JR Smith had one of his best games of the season after a visit with a service dog
- J.R. Smith had one of his best games of the season after a visit with Remington, a service dog who works with the North Carolina Tar Heels baseball team.
- Remington provides support to UNC baseball players and patients at the school's physical rehabilitation center.
- Remington's specialty is helping patients who are dealing with stress, anxiety, or other mental issues.
J.R. Smith had a terrific game against the Charlotte Hornets on Wednesday night, thanks to a home run of a pre-game visit with Remington, a golden retriever and therapy dog for the North Carolina baseball team.
The Cavaliers team trainer Steve Spiro arranged for Remington to visit the players the day of their away game at Charlotte, according to Cleveland.com. And for Smith, Remington's visit was just the assist he needed.
"For me, it was exactly what I needed," Smith, who has been struggling with his game, said. "Took my mind off the game so it could make me feel better."
"I'm an emotional person," said Smith, who has not revealed precisely what was troubling him. "I'm (inaudible) In my head. I don't really express a lot of things. Let's just say it was right on time."
"I walk in the room and there J.R. is sitting on the floor ... he's sitting on the floor petting the (dog)," Cavaliers interim coach Larry Drew said. "I think it was the canine that got him going. I can tell he's very fond of that dog and we're going to have to get that dog back to more shootarounds."
"We had breakfast and he was there petting the dog and we did our walkthrough," Drew continued. "After the walkthrough he went back over to the dog. I think it was the canine."
Remington is a service dog who works in the University of North Carolina's campus health physical therapy department, and for the Tar Heels' baseball team, alongside his human mother Terri Jo Rucinski. His job is to provide emotional support to patients undergoing physical therapy, as well as to the baseball players, especially the ones dealing with in ury.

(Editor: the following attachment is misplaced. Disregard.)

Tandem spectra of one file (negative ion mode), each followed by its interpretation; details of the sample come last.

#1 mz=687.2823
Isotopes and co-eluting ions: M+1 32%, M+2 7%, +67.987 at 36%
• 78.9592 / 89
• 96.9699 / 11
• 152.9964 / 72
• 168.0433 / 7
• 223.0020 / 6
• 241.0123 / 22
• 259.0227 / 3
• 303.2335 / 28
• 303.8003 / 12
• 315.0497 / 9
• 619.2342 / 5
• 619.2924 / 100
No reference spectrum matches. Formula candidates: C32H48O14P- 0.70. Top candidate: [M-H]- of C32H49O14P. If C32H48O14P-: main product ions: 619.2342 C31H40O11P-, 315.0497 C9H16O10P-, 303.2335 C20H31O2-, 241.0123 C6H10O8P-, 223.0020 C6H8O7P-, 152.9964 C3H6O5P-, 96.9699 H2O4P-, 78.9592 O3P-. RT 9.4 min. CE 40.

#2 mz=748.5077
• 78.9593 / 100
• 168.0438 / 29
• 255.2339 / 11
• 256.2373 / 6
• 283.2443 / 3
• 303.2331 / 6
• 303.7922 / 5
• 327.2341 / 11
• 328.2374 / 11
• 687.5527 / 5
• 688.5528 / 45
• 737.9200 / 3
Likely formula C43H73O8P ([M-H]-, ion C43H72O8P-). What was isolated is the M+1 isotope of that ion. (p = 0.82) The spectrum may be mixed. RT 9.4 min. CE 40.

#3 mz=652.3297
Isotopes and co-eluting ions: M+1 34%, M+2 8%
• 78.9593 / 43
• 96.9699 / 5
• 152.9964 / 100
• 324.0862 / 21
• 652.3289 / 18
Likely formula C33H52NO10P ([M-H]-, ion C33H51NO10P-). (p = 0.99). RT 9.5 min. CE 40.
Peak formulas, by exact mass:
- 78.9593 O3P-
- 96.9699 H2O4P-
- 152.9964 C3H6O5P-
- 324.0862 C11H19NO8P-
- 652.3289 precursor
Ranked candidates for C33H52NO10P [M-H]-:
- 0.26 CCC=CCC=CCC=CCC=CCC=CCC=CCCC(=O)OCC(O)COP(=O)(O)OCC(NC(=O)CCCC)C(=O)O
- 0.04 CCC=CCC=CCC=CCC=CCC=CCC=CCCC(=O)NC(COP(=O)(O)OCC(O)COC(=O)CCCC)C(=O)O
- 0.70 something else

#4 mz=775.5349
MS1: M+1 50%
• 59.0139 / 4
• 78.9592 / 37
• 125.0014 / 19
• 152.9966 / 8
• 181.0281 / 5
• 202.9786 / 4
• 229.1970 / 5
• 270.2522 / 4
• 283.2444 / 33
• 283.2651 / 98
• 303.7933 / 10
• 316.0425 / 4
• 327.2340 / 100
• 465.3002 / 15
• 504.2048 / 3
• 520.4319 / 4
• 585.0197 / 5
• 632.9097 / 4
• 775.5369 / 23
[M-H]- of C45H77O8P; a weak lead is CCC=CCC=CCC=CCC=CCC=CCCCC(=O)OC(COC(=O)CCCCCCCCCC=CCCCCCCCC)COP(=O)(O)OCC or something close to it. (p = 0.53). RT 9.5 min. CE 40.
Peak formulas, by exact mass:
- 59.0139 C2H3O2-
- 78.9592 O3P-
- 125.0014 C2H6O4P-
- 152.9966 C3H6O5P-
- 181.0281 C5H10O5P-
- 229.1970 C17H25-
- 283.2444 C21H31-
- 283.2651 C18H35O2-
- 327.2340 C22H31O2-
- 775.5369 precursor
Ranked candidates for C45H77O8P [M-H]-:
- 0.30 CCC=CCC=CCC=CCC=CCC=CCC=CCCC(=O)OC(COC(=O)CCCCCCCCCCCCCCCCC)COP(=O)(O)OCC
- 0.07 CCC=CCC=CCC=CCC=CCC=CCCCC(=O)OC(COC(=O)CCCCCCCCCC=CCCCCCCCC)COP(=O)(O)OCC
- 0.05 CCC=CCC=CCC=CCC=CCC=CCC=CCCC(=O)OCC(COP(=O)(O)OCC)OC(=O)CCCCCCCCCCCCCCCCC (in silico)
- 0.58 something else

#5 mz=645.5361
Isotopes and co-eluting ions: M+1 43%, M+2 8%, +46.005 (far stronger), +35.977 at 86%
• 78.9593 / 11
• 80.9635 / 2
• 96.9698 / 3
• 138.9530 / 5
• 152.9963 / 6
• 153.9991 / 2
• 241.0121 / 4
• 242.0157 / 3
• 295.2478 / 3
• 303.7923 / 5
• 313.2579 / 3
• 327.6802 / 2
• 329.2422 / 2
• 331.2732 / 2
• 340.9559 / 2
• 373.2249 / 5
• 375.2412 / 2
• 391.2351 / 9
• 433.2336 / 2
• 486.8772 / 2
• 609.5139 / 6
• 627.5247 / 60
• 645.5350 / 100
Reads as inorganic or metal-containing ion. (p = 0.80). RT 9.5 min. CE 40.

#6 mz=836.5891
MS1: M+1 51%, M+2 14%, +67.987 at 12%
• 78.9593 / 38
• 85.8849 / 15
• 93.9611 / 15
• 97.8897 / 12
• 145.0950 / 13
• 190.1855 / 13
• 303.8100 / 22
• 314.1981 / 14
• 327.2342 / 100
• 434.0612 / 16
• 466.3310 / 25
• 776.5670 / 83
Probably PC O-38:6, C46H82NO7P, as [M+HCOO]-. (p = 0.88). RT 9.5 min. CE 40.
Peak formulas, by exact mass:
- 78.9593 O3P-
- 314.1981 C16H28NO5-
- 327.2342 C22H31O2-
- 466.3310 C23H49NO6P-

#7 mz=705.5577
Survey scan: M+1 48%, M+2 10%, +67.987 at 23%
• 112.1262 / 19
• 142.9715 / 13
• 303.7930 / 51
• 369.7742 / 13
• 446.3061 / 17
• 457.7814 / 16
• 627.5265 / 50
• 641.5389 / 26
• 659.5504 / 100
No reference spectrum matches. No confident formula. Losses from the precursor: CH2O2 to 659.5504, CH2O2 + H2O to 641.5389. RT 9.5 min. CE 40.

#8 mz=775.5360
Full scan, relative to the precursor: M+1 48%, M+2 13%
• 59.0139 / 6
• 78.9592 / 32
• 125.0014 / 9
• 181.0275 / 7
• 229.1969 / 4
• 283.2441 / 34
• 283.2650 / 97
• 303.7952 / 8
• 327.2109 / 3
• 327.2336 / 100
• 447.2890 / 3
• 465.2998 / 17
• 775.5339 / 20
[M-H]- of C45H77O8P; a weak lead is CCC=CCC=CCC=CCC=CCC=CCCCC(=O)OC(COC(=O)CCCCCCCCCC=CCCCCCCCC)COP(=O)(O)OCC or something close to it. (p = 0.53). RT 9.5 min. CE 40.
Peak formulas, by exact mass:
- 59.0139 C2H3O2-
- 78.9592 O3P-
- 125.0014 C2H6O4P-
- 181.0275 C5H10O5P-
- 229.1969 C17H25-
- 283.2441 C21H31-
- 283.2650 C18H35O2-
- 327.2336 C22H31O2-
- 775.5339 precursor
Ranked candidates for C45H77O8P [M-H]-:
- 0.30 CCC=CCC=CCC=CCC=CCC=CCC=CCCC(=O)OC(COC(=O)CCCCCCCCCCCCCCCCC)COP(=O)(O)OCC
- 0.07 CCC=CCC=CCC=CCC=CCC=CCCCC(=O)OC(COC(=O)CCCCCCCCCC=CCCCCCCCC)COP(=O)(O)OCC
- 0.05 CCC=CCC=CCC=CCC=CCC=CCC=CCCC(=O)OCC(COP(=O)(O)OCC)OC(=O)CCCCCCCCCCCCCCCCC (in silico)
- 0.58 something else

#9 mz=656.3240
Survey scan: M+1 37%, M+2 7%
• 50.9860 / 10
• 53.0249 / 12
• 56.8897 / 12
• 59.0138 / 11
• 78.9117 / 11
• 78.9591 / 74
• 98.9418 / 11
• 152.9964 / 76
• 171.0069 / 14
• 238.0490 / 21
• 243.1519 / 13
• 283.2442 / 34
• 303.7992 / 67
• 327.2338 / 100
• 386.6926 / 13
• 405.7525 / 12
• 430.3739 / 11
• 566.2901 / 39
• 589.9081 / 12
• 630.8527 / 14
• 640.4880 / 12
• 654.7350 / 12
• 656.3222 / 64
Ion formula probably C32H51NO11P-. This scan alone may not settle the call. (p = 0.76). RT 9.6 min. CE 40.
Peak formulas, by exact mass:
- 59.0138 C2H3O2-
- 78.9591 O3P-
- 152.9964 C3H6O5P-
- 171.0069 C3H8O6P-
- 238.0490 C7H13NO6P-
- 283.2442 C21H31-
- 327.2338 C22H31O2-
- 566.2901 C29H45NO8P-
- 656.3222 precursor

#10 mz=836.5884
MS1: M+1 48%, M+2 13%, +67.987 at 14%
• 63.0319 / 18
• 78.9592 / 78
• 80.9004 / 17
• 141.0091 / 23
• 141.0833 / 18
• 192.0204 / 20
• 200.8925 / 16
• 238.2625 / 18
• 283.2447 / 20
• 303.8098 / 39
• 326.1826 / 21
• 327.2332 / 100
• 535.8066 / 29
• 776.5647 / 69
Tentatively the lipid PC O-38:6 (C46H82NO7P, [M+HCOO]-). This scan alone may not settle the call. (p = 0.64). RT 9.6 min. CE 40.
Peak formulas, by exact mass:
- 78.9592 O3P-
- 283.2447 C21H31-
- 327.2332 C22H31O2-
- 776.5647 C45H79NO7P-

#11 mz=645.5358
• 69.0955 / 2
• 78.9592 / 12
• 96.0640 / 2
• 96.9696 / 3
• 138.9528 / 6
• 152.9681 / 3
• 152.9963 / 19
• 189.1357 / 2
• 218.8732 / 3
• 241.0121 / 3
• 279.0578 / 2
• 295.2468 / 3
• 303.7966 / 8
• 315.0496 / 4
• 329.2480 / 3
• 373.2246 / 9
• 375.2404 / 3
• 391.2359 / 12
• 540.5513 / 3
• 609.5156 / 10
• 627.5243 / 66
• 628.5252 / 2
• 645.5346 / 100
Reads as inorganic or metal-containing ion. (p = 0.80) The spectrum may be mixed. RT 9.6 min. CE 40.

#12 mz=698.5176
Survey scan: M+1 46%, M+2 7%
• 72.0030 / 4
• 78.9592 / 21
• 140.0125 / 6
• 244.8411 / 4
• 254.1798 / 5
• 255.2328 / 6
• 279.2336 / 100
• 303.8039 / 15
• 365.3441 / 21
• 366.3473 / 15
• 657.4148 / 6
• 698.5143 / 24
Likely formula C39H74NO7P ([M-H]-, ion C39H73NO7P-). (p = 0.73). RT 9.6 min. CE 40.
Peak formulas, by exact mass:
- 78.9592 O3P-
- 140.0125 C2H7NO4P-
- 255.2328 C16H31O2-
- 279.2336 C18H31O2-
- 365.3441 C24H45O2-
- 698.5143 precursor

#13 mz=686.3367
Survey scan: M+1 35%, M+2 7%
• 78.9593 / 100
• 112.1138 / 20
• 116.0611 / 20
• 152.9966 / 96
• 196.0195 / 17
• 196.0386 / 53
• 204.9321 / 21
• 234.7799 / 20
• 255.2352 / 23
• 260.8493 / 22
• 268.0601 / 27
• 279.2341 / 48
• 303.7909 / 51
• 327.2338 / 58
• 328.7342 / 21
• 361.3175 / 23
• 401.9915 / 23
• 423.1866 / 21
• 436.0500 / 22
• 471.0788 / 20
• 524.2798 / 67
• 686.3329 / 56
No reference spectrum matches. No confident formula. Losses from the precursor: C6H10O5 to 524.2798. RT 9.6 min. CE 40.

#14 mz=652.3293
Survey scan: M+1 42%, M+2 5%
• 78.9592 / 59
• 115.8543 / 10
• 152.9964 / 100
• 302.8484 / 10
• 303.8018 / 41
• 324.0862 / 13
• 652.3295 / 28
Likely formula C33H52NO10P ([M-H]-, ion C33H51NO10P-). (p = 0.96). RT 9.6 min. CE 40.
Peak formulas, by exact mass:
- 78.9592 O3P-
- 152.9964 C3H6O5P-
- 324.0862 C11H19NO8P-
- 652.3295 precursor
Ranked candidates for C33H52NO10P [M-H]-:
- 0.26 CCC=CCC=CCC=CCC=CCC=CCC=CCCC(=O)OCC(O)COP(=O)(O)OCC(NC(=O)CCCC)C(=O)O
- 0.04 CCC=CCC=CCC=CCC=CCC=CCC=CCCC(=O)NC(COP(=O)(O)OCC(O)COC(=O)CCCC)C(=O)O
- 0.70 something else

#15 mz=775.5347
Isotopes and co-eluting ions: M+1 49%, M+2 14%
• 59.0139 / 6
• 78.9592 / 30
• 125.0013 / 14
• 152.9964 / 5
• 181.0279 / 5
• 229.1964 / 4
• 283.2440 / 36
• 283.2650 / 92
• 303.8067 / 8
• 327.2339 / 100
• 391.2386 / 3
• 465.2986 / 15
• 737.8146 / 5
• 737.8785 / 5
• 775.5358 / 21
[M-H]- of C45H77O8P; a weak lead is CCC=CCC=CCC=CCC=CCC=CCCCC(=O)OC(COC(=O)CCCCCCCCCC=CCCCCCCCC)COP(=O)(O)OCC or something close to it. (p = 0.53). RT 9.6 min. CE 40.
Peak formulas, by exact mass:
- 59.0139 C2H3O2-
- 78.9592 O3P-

"He tends to go towards people that have higher anxiety," Rucinski told CBS last year. "When we're walking through the hallways, sometimes he'll just anchor, which means he'll just come and sit in front of them. He'll just pick a random person in the hallway and I look at their athletic trainer and he's like, 'Well, he's not starting today,' or, 'He's hurt.'"
"He'll lay down with them on the floor when they're stretching or he'll bring them objects to do exercises with," Rucinski went on to say.
"Sometimes, when people are hurt, they can get into, you know, kind of a depressed mode, where they're not a part of anything, but he just kind of uplifts everybody. They kind of turn the corner. They get off medications quickly and, as they say, it's all sunshine and unicorns."
In addition to his therapy duties, and naturally for a retriever, Remington will bring baseballs and water to umpires during games. He also knows how to fist bump players and stand for the national anthem.
Remington came to Rucinski through Paws for People, an organization that trains and places service dogs. Previously, he had worked in a West Virginia prison, as part of prison rehabilitation program that allowed prisoners to train puppies, as reported by Andrew Carter in the News & Observer. Rucinski had put in an application for a service dog after UNC baseball players had asked to take puppies to visit children in UNC hospitals.
Remington was able to visit the Cavaliers in Charlotte as the Tar Heels were taking on UNC-Charlotte. Next up, he'll help his team take on the Wake Forest Demon Deacons in a series starting on Friday.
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